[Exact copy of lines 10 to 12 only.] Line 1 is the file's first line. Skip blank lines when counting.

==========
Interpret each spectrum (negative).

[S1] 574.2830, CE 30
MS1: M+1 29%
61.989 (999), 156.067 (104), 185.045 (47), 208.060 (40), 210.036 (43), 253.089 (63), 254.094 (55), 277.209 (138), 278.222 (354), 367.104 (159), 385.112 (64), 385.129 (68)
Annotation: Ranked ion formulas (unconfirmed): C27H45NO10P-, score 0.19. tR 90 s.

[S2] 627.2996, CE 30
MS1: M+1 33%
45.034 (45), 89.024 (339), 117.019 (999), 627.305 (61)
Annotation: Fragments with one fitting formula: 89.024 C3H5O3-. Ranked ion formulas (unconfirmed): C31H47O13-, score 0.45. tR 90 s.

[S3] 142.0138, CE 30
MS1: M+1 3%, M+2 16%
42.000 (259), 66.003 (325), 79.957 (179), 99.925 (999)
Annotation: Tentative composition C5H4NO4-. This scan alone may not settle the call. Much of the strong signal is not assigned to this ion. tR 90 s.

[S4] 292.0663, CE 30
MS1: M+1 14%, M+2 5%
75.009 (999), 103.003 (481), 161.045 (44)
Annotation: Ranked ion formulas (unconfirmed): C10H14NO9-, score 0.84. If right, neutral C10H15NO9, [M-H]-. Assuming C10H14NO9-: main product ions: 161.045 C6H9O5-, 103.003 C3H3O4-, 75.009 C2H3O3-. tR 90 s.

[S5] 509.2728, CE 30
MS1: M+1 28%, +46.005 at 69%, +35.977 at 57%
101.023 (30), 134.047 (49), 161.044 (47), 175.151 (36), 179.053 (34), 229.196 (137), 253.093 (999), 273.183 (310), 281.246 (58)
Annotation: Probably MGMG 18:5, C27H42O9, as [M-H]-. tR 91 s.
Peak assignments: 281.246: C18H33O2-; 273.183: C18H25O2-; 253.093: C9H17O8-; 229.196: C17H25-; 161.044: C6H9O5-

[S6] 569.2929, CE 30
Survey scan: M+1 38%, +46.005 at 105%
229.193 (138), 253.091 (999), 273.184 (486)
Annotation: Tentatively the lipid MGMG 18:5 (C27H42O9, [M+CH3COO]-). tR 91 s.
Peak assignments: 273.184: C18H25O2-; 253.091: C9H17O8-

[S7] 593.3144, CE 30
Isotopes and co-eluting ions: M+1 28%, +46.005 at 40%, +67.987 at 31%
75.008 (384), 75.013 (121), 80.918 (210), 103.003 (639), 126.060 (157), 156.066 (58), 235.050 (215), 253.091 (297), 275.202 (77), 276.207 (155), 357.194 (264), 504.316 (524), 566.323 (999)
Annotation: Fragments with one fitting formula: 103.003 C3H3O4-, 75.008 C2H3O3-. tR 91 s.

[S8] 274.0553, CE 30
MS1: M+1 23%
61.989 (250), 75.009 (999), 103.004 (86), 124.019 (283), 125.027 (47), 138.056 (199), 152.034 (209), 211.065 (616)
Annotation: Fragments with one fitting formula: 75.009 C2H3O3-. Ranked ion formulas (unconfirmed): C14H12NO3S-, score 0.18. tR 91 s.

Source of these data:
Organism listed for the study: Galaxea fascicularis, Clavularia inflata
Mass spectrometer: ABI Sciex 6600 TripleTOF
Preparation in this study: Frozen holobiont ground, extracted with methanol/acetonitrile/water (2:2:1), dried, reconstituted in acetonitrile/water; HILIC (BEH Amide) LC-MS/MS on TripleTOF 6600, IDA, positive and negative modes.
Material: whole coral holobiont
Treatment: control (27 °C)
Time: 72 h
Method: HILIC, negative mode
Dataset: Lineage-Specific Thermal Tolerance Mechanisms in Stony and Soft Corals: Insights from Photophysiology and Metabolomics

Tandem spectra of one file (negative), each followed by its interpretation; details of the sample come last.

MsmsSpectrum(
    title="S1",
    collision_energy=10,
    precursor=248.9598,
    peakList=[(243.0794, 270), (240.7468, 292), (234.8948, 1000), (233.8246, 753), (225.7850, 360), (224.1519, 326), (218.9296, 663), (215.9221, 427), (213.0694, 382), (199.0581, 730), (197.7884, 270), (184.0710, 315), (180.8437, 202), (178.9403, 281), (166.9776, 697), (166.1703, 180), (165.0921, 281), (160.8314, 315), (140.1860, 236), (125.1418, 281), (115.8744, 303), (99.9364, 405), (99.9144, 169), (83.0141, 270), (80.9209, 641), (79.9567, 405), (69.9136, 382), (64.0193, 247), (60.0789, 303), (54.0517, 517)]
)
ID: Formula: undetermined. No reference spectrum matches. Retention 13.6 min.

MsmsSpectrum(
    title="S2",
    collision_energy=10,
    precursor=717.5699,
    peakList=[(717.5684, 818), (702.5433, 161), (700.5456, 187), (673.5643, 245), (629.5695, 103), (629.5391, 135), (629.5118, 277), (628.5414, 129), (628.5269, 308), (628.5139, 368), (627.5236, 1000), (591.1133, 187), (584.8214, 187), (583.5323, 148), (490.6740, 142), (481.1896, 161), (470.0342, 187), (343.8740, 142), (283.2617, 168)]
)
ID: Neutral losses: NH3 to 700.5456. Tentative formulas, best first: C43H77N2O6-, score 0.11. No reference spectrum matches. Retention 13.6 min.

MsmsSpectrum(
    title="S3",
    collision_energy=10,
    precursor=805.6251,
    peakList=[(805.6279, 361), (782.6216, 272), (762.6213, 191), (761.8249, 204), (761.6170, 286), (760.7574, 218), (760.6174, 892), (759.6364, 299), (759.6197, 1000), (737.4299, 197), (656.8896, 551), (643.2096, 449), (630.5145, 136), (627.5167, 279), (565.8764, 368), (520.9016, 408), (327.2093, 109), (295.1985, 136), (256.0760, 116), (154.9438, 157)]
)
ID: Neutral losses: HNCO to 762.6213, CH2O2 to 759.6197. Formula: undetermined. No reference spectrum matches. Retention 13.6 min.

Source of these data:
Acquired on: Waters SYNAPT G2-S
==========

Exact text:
[S3] 142.0138, CE 30
MS1: M+1 3%, M+2 16%
42.000 (259), 66.003 (325), 79.957 (179), 99.925 (999)